Compiled from information gathered from:
How Children Cope with High Conflict Divorce: How They are Harmed and What Parents Can Do by Bob Livingstone: Retrieved 2019
Use of Play Therapy in Cases of High Conflict Divorce: Workshop Oct. 2018 APT Conference Kim Merendino, PhD, Suvi Miller, LCSW
Children of High Conflict Divorce Face Many Challenges: William Bennet Psychiatric Times, Oct, 2015
High Conflict Divorce: JR Johnston 1994
Legacy of Research by Judith Wallerstein, PhD 1985-2013
Observations of Writer’s Anne Marie M Ramos’ LCSW RPT-S 35+ years’ experience working with families and children whose parents are separated/divorced, many of whom are characterized by high conflict.
JFS therapists work closely with local schools to share their expertise in a wide variety of areas designed to enhance your child’s educational experience.
On-site consultation and classroom observation
Magen Yeladim, a nationally recognized school based program for children in pre-school through 4th grade teaches children the basics of personal safety. JFS can come to any school and deliver this program to students, faculty and parents. The program reinforces critical child protection principles for faculty and school administrators.
Mitzvos and Middos (M&M) – On-site year-long program teaching social skills to students in pre-school through 3rd grade. This program incorporates classroom and non-classroom opportunities to reinforce positive social skills
Our advanced practice psychiatric nurse is available for face-to-face consultation to assess the need for medication and develop a diagnosis in cases where there are questions. This service is limited to therapy clients at JFS.
Ongoing meetings with advanced practice psychiatric nurse to review medication effects and coordinate with regular treatment. This service is limited to therapy clients at JFS.
Stanley Joel Feld Special Needs Program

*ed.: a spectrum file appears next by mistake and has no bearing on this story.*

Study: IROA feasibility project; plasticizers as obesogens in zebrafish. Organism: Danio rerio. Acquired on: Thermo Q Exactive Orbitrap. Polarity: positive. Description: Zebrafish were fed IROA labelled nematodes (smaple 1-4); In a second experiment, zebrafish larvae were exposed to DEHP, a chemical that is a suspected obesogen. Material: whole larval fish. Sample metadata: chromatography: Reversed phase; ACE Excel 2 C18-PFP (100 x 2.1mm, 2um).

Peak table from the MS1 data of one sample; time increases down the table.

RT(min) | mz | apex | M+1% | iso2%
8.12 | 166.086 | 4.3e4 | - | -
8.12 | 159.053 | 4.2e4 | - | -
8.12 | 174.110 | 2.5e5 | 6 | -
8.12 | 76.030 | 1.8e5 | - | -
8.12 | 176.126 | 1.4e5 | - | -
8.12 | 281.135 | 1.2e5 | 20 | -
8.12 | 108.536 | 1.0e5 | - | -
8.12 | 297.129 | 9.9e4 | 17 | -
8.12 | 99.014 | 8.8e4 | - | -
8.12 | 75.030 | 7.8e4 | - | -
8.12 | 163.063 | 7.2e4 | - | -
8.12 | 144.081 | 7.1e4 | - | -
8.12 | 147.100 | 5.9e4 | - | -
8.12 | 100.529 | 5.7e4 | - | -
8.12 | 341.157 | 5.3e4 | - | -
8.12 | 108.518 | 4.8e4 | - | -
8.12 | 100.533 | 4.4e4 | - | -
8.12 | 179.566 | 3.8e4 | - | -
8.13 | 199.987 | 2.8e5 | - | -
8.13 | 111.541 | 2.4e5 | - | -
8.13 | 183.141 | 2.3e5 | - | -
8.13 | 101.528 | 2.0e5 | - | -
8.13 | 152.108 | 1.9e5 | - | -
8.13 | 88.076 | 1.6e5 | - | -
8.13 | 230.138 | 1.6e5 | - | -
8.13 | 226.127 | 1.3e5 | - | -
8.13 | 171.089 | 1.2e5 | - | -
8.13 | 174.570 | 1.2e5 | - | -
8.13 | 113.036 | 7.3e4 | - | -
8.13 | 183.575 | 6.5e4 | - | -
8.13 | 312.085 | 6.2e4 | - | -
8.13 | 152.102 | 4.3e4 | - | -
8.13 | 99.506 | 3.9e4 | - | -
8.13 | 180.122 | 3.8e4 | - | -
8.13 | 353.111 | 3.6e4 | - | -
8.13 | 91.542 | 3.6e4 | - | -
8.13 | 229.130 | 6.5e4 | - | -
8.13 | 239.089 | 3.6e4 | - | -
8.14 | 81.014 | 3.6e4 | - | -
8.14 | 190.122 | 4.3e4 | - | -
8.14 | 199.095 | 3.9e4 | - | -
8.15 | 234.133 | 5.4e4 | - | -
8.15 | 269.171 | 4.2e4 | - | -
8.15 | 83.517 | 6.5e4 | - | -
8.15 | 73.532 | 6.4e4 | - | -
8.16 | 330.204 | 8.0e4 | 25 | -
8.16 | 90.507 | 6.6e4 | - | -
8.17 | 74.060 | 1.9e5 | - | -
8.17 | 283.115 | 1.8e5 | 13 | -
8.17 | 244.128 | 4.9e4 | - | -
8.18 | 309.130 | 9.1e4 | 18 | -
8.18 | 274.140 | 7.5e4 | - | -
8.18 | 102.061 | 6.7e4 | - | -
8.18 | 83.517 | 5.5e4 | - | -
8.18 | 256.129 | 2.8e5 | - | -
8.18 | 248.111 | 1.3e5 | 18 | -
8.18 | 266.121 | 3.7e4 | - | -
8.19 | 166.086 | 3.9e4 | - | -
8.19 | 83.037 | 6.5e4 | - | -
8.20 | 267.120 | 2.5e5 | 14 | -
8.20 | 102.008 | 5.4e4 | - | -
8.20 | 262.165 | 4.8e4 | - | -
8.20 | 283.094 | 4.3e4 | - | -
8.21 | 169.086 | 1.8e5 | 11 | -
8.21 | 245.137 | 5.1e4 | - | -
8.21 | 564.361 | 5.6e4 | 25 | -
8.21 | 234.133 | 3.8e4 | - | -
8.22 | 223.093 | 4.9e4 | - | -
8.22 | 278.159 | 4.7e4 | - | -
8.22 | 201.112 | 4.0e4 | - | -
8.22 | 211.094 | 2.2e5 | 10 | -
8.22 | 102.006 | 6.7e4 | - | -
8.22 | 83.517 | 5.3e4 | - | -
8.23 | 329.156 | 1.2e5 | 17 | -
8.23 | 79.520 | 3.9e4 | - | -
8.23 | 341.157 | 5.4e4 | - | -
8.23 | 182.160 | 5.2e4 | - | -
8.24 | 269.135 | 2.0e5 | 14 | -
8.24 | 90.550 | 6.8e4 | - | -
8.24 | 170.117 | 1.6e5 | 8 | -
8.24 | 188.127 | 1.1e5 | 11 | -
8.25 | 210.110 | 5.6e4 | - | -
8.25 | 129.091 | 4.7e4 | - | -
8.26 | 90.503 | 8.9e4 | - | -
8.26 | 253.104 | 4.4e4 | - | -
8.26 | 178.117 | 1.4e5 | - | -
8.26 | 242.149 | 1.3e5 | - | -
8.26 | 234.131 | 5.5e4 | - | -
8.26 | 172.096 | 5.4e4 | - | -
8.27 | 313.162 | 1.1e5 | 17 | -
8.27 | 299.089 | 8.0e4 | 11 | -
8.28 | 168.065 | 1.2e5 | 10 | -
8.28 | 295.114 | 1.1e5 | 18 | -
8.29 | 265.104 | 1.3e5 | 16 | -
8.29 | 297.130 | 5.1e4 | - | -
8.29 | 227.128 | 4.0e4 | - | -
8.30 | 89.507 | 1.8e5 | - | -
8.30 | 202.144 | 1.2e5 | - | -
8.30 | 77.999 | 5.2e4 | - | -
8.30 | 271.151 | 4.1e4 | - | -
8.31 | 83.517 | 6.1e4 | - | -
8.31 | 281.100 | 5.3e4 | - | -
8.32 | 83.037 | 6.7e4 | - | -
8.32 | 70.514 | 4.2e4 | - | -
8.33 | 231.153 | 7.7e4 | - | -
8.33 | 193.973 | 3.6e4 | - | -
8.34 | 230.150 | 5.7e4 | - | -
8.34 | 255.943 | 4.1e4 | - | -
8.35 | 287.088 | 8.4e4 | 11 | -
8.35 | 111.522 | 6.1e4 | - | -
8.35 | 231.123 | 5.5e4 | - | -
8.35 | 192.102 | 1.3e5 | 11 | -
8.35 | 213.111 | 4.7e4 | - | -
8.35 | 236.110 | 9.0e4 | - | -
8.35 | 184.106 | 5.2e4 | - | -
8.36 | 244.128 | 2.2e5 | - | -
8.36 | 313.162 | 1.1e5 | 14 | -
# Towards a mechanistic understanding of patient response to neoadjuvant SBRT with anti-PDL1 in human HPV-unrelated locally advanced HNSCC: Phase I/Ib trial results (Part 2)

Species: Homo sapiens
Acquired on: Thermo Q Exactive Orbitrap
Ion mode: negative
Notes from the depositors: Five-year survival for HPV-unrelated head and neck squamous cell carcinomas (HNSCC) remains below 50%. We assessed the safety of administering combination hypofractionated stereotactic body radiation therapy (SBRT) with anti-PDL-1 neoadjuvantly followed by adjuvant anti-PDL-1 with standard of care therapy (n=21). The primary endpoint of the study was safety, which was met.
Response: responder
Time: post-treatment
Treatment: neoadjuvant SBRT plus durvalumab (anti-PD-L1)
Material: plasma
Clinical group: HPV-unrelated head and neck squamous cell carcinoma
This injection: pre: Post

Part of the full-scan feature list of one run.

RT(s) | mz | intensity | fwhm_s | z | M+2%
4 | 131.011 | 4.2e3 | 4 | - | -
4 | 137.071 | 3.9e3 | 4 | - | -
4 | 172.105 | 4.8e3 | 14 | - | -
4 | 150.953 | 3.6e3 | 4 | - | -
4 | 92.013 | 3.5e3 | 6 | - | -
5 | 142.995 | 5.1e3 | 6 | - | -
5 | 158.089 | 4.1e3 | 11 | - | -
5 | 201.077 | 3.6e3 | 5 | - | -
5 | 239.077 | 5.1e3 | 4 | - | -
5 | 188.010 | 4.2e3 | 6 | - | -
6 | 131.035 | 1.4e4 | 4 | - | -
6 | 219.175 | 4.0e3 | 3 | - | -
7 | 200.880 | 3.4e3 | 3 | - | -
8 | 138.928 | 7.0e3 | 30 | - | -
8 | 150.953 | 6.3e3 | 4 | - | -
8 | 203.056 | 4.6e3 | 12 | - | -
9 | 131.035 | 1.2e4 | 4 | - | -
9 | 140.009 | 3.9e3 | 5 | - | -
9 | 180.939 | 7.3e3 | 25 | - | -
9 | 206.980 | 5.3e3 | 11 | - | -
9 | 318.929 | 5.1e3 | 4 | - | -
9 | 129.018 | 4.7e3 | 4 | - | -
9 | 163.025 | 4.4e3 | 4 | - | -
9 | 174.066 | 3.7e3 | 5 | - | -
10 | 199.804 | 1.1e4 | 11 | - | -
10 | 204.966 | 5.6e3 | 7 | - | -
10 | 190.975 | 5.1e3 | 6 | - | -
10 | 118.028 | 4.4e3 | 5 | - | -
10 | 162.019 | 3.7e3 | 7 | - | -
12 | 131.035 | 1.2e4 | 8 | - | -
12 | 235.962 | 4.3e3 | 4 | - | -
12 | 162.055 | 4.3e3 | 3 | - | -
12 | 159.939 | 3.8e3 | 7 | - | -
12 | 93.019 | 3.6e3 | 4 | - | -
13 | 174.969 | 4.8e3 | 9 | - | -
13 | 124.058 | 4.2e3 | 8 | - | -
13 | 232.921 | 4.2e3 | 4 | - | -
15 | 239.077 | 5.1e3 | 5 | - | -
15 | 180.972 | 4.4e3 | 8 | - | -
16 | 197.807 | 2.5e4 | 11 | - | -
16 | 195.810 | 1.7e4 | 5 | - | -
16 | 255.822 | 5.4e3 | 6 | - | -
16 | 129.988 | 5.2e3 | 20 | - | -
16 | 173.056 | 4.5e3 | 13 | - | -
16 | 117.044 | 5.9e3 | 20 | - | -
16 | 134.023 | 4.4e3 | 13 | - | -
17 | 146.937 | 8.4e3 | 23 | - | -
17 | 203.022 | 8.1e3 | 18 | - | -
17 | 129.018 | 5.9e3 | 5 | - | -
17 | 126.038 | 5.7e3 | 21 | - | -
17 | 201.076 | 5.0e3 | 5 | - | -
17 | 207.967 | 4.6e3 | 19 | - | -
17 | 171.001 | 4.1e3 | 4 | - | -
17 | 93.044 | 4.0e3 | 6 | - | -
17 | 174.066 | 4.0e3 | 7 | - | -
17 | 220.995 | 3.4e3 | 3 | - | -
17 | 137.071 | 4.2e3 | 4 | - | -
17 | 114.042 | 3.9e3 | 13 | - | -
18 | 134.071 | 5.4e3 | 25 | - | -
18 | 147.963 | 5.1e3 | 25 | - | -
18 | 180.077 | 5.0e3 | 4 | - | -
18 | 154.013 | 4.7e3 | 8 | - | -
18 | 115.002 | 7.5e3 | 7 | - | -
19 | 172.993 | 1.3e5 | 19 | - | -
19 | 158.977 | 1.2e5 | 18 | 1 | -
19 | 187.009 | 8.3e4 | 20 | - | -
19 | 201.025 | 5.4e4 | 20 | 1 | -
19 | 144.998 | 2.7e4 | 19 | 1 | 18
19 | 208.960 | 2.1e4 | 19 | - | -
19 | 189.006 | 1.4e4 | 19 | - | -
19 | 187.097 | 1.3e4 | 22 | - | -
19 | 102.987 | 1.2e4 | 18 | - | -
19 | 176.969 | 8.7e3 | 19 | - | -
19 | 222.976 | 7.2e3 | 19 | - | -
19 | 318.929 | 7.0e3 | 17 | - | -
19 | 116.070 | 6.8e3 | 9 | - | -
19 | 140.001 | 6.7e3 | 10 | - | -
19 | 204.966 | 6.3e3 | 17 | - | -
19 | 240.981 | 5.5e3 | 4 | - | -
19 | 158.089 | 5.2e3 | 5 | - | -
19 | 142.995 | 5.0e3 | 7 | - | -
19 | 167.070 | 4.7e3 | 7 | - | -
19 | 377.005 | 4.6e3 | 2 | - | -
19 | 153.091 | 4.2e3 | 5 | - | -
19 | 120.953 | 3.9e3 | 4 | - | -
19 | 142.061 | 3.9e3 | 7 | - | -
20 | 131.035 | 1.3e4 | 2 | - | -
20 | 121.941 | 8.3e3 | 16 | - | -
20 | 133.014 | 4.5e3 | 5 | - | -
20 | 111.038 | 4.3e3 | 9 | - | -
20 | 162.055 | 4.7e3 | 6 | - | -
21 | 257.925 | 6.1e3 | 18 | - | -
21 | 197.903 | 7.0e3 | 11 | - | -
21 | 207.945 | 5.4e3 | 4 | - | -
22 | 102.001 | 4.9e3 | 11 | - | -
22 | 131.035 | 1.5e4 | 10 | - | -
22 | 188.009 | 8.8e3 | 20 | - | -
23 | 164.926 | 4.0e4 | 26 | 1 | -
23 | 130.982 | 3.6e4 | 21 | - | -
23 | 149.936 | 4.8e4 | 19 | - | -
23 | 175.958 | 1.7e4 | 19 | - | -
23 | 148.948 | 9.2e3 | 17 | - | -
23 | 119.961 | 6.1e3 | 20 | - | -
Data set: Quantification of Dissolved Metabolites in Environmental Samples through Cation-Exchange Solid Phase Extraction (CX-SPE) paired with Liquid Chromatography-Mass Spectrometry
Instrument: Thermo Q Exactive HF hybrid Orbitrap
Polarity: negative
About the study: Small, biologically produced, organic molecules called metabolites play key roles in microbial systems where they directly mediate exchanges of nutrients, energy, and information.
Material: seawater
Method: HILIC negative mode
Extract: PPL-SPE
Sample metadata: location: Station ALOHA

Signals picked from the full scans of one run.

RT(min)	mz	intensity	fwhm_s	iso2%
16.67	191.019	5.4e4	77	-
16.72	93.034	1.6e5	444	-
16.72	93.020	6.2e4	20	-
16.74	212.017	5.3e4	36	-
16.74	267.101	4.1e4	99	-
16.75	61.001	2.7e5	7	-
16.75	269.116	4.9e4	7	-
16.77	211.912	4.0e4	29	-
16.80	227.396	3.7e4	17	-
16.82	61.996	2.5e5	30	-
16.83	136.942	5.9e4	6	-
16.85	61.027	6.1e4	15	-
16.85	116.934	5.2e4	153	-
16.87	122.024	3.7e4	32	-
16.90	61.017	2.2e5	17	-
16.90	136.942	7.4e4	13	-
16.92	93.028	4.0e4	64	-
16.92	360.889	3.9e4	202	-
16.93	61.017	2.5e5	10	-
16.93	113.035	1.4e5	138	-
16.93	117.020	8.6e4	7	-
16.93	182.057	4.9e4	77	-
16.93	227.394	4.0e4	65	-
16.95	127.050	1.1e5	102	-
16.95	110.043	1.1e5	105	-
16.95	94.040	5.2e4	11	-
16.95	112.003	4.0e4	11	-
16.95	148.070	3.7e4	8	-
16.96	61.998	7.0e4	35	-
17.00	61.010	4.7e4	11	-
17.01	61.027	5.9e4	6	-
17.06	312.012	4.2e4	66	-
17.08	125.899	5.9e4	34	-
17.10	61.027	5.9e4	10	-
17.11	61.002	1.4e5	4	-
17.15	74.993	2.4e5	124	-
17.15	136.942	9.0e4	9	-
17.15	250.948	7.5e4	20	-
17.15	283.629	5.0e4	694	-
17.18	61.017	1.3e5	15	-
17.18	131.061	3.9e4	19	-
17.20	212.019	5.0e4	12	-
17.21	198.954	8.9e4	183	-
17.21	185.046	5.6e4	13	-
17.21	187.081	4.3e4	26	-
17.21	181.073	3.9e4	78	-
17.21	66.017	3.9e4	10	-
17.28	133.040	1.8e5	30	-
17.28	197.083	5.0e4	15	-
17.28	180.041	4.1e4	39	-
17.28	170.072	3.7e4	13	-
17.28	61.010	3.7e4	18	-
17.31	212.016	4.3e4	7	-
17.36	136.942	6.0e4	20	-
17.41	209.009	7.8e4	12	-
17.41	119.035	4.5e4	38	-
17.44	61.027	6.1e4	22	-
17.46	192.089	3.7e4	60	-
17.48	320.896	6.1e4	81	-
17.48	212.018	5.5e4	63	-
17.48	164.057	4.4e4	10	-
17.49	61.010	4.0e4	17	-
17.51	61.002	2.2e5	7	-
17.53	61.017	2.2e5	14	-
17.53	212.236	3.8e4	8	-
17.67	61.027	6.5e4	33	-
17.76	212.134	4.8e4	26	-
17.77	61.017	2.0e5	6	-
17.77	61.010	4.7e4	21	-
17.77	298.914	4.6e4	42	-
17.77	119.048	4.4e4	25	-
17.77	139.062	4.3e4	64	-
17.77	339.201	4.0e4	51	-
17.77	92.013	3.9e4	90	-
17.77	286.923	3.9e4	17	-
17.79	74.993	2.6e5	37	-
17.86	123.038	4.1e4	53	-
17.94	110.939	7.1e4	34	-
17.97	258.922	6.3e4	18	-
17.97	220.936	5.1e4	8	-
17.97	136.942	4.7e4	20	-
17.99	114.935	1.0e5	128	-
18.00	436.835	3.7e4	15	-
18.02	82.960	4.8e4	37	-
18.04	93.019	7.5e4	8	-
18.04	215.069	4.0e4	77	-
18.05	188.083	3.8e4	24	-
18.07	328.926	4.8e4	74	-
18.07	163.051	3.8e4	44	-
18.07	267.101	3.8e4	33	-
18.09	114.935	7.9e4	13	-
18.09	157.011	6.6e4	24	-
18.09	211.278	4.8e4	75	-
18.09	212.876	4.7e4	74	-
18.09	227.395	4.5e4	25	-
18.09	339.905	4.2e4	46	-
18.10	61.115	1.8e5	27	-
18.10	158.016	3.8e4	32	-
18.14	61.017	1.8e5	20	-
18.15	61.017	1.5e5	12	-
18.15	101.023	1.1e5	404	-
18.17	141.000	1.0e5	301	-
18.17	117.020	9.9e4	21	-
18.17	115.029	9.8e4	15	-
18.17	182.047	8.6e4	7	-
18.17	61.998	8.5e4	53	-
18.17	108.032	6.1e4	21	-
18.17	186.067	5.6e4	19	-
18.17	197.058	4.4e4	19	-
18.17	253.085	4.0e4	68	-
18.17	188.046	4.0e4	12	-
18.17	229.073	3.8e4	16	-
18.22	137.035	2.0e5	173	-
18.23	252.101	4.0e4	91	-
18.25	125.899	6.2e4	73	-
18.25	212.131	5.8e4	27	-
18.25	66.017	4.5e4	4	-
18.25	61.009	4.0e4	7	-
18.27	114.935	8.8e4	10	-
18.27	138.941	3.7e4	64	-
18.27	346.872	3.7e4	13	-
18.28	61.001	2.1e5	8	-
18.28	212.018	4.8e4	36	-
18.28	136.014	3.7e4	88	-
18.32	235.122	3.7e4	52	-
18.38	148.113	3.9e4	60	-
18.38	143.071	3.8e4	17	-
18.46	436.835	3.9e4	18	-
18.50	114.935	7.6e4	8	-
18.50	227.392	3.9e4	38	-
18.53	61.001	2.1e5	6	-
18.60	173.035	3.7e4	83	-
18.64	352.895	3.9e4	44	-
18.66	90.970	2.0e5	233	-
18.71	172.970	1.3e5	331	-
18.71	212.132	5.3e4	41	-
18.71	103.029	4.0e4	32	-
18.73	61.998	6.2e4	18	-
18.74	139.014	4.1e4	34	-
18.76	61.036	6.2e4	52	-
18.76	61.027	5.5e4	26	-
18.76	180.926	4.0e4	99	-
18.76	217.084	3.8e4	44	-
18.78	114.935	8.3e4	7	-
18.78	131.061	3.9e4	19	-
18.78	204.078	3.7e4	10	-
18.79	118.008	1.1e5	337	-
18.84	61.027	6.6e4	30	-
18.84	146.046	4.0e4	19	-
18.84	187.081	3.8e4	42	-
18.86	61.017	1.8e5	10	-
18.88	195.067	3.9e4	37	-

Special Needs Parent Support
Our therapists have experience working with families of children with special needs and provide an array of support services:
- Family counseling – to address grief, discussed and help with stress management.
- Project Leah respite program – provides weekly in-house respite for families of children with disabilities.
Parent Resource Center & Rutie Peikes Library
A library and resource information for parents of children with special needs.
The Yosef Glotzer Fund
Established by the family in memory of their Down’s Syndrome child, this fund supplements special services that are not covered by insurance. By application only.
Special Needs Advisory Council
This group of parents and professionals meets bi-monthly to plan programs and share resource information.
in collaboration with Ohel, this monthly recreation based support group is for siblings of special needs children.
Contact Lauren Halpern-Klahr for information at 973-777-7638 ext. 626 or firstname.lastname@example.org
Children’s Therapeutic Modalities
JFS values the input and participation of the parent in every stage of the child’s healing process. Some of the modalities that parents and child may participate in include: Directive Play Therapy, Coping skills Training, Anger Management, Psychoeducation, Cognitive Behavioral Therapy, Mindfulness, Social Skills Training, Family therapy, Trauma Informed Therapy.
Some children benefit from individual therapy as a part of their healing plan and these modalities could include Child Centered Play Therapy, Sand Tray and Art Therapy.
Research has shown that when a parent training component is a part of the healing process for the child the therapy is more effective. We therefore provide parents with specialized training on how to help their child reduce symptoms of defiance, impassivity, aggression, anxiety and other problems in home and school.
We believe in the concept of – it takes a village to raise a child – and will work with teachers and other helping professionals in the child’s life to help develop a plan for success!
P.A.L.S.- Peace, A Learned Solution
Children ages 3 – 12, living in Passaic County, who have been exposed to domestic violence, and the non-offending parent are able to receive intensive therapeutic services at P.A.L.S. This collaborative program between JFS children’s services and the Passaic County Women’s Center is designed to reduce the effects of trauma. There is no cost to the family for any service because the program is fully funded through the support of the New Jersey Department of Child Protection and Permanency.
Bi-lingual Services Available
Psychiatric Evaluation and medication management